|MRes - Collaborative Design Project 2002
septuagenarians the real cyberpunk generation
faq - reports - what goes where
Interfaces for the elderly and their carers
I'll attempt to clarify the distinction between the report and essay.
(c) will not in itself be assessed, but will be the foundation point for your individual reports and essays, especially (a) which comprises half the total marks for the module.
The critical phrases for (b) include words like 'critique' and 'process'.
note though the 'how' in (b) is not 'we used task analysis' but the nature of meetings, decision processes, project planning, delegation of tasks, personal dynamics (with an academic slant not too bitchy please!!)
(a) should include:
(b) should include
Do avoid very personal remarks, especially in (b) DO NOT say things like "X blew his/her mouth off all the time during meetings, was as a complete pain in the butt and never did any real work".
Remember any project you will be involved in in the future will involve a mix of people with different abilities, personalities, motivations - you will get upset, frustrated, annoyed, homicidal - but the purpose of the report is NOT catharis but reflection!
For (a) imagine that the management have sent a technical advisor to assess the work you have done - you are trying to convince her of the quality and validity of the work, but also (as she is too bright to have the wool pulled over her eyes) to say where deficiencies lie and how they might be dealt with in future on this project or if similar work were done again.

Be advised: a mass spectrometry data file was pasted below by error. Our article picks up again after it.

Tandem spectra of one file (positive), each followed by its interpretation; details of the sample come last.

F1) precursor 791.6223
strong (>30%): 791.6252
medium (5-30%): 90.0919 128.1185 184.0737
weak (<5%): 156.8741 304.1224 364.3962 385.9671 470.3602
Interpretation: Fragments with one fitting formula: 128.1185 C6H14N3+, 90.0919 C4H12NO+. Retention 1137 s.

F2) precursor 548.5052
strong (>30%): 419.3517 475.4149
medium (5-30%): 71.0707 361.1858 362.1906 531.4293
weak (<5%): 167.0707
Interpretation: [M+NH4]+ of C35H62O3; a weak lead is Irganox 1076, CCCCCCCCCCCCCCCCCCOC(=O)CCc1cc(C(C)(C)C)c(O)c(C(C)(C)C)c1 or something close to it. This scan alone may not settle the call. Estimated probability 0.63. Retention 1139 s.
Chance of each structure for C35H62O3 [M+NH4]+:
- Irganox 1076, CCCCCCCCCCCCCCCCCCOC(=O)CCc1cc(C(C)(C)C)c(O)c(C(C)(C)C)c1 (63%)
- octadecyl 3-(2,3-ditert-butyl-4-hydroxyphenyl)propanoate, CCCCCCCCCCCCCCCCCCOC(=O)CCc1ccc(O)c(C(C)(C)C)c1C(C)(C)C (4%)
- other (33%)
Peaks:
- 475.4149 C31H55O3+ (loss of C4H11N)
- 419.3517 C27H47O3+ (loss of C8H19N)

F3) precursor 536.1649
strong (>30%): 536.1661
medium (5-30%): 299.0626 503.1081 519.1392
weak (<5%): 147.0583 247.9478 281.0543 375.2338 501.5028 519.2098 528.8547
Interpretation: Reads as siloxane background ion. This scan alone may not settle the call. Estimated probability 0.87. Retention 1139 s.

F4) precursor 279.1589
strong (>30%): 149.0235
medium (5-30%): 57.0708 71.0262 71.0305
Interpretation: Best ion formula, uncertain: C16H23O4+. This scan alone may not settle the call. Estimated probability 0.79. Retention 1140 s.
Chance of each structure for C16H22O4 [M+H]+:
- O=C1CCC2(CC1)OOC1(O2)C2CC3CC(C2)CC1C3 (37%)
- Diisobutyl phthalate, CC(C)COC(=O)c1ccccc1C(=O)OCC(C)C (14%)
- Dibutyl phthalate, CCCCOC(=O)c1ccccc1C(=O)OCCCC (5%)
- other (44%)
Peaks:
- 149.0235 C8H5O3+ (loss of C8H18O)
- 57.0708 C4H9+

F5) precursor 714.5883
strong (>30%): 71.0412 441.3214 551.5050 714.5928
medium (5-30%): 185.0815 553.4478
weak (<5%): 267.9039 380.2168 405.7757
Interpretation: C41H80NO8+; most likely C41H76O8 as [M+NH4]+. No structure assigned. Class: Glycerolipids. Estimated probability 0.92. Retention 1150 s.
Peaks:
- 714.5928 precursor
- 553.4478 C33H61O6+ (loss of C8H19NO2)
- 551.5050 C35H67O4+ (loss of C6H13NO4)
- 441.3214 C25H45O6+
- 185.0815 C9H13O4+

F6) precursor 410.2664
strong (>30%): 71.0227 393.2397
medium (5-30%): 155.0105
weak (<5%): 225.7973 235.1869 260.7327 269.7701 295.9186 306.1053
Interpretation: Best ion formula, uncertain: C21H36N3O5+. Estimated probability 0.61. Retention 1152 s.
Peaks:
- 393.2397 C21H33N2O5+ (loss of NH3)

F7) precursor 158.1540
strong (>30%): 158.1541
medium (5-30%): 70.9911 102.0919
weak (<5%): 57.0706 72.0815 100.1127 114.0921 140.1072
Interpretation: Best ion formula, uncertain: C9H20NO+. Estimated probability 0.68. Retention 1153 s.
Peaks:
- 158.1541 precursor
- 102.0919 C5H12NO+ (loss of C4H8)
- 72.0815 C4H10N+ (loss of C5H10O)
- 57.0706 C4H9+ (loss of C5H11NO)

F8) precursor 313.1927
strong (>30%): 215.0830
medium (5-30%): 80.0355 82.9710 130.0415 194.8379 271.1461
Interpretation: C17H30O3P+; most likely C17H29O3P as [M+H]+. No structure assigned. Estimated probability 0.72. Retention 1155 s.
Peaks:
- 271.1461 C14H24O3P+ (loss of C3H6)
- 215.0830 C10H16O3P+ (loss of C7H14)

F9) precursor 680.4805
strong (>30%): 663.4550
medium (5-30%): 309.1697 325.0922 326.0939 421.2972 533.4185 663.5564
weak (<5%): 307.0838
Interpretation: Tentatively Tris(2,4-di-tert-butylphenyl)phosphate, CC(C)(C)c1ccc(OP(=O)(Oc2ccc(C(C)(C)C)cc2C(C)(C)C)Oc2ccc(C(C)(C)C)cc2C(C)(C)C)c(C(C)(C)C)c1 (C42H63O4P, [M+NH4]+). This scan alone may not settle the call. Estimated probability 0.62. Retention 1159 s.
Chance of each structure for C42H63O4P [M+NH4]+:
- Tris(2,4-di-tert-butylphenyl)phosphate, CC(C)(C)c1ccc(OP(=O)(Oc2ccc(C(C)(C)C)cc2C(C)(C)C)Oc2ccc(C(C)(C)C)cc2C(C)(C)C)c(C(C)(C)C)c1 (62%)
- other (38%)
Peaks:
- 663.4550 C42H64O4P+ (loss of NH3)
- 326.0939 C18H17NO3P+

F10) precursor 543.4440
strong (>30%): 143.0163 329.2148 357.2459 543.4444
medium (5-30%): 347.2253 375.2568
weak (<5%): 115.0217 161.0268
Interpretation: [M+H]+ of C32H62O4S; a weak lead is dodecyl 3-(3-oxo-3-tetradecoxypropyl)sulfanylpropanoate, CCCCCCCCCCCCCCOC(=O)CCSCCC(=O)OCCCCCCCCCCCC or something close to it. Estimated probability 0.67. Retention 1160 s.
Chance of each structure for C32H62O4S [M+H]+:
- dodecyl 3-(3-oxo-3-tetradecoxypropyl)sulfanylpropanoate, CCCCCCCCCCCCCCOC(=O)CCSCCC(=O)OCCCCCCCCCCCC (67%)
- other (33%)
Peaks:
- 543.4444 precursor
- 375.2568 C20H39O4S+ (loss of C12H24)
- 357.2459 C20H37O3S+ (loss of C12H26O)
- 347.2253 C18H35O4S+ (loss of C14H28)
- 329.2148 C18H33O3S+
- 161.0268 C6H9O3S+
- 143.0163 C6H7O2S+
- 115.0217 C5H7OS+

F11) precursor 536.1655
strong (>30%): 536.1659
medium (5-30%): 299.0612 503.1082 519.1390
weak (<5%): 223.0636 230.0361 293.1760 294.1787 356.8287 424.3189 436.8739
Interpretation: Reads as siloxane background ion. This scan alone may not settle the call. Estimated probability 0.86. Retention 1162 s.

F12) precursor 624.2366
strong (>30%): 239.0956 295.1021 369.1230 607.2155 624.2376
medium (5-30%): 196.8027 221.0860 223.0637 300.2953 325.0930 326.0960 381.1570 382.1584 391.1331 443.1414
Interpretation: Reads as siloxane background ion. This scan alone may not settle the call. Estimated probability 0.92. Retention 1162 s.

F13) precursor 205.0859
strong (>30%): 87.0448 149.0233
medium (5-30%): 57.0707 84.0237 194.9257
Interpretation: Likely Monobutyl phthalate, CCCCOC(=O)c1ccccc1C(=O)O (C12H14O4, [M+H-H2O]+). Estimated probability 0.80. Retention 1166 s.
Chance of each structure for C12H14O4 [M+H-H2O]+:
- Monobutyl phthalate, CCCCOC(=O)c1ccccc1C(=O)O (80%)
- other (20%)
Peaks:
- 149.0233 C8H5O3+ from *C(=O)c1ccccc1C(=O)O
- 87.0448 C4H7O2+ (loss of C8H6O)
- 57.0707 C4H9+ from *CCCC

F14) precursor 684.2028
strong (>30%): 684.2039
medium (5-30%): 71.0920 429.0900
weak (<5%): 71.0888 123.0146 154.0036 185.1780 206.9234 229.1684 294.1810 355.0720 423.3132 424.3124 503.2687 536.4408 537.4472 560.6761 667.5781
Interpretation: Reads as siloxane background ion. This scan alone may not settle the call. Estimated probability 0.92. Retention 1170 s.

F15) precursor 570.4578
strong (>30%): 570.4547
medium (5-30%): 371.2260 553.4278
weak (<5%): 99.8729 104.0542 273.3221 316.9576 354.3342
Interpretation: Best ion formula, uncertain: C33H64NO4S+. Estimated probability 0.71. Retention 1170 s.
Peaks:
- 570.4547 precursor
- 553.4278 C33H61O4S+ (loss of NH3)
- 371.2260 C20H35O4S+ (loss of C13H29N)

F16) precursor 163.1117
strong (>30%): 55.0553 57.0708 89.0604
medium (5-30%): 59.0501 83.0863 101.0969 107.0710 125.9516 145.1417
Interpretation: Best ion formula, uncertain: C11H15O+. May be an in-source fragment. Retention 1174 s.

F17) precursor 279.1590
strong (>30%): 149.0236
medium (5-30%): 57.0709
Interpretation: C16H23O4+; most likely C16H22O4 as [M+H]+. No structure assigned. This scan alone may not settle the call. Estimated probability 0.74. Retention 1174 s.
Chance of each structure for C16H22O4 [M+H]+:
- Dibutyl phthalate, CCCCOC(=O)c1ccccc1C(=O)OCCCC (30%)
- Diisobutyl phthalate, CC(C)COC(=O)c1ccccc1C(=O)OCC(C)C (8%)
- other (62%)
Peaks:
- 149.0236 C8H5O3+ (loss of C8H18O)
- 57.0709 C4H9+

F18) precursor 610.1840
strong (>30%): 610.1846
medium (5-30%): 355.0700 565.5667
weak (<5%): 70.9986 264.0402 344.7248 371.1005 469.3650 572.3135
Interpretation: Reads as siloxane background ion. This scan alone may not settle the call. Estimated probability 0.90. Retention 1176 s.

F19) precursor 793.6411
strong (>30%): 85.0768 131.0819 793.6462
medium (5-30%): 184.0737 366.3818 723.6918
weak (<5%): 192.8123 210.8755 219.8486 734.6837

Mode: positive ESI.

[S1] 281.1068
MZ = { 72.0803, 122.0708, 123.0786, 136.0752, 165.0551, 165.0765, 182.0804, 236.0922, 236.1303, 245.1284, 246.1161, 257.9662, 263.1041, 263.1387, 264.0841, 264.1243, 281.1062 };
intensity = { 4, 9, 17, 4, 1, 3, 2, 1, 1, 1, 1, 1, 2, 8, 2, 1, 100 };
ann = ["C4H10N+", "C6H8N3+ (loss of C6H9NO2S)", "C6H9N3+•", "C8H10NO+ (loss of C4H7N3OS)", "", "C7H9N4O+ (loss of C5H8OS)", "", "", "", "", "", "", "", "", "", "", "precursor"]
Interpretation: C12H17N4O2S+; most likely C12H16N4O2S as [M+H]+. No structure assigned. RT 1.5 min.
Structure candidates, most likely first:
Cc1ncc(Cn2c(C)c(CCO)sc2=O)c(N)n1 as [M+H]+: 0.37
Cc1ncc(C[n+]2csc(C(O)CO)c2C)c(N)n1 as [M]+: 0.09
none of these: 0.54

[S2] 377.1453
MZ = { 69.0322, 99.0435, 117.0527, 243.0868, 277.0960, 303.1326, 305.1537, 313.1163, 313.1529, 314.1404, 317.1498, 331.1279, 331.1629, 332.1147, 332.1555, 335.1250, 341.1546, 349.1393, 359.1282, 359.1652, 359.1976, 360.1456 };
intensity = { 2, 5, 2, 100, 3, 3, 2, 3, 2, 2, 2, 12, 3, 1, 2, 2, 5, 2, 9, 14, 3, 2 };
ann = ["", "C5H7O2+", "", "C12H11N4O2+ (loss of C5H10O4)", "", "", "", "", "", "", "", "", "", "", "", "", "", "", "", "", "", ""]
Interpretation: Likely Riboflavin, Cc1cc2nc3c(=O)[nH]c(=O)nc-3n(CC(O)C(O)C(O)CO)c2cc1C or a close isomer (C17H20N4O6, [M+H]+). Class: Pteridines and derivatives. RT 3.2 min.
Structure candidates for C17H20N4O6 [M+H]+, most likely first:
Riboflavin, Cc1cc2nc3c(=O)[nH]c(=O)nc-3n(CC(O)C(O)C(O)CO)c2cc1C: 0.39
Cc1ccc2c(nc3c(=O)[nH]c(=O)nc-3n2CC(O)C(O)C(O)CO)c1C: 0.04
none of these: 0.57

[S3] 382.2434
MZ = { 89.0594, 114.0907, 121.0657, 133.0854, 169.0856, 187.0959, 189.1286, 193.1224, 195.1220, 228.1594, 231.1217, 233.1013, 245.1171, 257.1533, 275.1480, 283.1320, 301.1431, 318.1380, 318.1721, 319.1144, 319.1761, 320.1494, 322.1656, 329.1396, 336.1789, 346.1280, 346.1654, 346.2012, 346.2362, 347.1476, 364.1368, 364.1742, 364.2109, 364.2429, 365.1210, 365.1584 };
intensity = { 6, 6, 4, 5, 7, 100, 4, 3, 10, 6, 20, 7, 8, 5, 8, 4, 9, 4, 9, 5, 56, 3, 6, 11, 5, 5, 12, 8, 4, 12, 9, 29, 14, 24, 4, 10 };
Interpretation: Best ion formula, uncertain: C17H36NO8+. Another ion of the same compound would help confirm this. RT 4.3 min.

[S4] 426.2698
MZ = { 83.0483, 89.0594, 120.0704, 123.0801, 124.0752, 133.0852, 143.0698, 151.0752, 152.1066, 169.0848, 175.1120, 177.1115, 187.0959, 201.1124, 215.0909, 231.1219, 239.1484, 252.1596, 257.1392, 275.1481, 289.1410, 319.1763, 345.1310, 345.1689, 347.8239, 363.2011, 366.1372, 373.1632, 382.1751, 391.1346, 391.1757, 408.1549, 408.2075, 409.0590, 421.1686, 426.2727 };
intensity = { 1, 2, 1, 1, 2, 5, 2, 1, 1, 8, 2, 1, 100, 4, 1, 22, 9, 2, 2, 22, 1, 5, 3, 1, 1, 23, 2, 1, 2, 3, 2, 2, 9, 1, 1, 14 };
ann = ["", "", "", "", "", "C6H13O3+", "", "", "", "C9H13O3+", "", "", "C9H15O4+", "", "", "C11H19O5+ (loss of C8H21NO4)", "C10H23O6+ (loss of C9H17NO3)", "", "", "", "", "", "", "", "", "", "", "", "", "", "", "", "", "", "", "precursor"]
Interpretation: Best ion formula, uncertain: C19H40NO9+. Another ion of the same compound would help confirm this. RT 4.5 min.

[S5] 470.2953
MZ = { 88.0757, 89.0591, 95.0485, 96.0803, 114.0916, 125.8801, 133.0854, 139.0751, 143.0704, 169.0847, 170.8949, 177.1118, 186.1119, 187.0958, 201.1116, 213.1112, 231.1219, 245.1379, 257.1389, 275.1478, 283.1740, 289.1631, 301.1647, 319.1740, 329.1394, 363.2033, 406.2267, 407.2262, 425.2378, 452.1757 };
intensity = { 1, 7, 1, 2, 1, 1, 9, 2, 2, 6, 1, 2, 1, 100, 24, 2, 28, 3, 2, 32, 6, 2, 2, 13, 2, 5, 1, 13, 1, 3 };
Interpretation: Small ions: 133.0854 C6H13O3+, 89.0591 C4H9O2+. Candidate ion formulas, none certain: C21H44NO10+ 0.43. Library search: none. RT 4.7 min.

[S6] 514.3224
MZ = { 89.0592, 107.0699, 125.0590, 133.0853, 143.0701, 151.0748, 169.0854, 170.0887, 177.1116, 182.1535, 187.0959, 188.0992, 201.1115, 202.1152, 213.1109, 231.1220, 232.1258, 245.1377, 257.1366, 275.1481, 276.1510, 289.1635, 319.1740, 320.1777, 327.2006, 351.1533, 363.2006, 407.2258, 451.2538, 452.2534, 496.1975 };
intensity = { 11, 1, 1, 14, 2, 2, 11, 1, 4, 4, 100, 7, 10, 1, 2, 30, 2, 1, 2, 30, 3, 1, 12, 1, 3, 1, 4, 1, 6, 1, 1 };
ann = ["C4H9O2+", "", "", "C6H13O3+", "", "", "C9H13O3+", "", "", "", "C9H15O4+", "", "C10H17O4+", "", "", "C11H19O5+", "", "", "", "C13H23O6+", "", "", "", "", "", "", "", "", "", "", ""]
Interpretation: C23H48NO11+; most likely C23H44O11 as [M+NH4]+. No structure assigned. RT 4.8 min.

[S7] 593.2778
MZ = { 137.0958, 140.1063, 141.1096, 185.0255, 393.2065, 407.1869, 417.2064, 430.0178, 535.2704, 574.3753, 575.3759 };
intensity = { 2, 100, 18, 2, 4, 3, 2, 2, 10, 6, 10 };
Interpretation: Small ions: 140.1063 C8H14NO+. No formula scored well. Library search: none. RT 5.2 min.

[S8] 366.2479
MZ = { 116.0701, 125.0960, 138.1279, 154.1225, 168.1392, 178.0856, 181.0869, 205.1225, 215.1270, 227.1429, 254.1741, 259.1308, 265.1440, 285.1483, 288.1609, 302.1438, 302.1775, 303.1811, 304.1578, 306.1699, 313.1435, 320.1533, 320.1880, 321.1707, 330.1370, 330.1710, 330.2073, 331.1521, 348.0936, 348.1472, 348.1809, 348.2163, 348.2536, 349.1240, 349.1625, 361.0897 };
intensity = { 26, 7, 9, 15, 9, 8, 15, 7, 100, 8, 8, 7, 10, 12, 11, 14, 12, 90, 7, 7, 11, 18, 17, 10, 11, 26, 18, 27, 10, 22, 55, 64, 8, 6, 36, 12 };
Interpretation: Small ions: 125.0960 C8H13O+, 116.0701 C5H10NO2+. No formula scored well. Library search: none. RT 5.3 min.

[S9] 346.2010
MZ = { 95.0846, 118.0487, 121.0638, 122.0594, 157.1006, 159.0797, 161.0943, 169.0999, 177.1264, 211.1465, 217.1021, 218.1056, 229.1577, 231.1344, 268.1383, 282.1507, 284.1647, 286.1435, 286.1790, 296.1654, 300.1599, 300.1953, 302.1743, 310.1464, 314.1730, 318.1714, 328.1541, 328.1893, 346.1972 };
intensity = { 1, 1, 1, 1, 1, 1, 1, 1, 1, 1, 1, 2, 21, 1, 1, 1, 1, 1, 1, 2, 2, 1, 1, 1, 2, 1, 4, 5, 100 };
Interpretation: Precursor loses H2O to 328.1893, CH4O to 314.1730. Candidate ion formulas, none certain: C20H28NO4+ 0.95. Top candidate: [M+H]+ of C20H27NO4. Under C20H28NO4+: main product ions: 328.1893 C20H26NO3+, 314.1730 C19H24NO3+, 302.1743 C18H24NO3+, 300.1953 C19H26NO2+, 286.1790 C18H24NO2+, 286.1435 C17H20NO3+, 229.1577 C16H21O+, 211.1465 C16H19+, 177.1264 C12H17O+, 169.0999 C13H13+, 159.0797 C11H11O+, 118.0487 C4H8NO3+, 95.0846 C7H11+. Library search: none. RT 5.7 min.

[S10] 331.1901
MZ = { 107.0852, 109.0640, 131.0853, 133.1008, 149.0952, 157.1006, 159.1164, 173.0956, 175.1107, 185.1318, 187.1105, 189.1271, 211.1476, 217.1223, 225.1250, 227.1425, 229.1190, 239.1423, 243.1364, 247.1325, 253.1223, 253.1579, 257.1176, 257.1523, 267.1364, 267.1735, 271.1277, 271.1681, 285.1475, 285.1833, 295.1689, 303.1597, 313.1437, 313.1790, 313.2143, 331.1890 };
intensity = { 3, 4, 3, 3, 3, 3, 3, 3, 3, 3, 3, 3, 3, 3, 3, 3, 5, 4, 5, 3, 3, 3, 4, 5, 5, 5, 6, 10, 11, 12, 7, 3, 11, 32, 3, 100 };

For (b) imagine it is a management consultant and you are writing for who is trying to look at ways to optomise the collaborative working of your team - not to assess your personal contribution or sack any of your colleagues.
Alternatively imagine you are were an ethnographic observer sitting in on all your meetings, but not actually taking part. Issues such as disparity of skills and motivation, external pressures, personality differences during meetings etc. are all important, but dealt with in an impersonal way.
If you do end up describing a difficult incident, but which seems valuable to analyse in terms of the general issues it highlights (e.g. how well you as a team dealt or failed to deal with a conflict and why) then anonymise it. Imagine the report was being produced by an ethnographer for external publication but required agreement of ALL parties before publication.
Don't avoid discussing issues of conflict as they are clearly a critical part of group processes, but do avoid writing things that if your colleagues were to see them would cause enmity for life!
A final way to look at (a) and (b) is in terns of the transferable knowledge you have gained in the CDP.
(a) is about things that you could use to apply to continue and improve the current project or to apply to a very similar project (e.g. site for a national poetry competition site where people submit poems that are then ranked by popular opinion)
(b) is about things that you could apply if you were involved in virtually any collaborative 'design' project (e.g. asked to plan the UK tour of a major rock band including choice of venue, stage design, publicity, business plan etc.)
Do feel free to use existing knowledge from your background disciplines: social psychology, software engineering etc., but for maximum marks you should stretch your coverage to give a broad treatment (i.e. a report that only referenced Sommerville or only referenced Jung[**] would not get high marks!)
[[** OK so I know I'm tarring psychologists with a psycoanalytic brush, but I don't know the right equivalent of sommerville!]]
If you are uncertain as to whether to include a certain point under (a) or (b) please ask.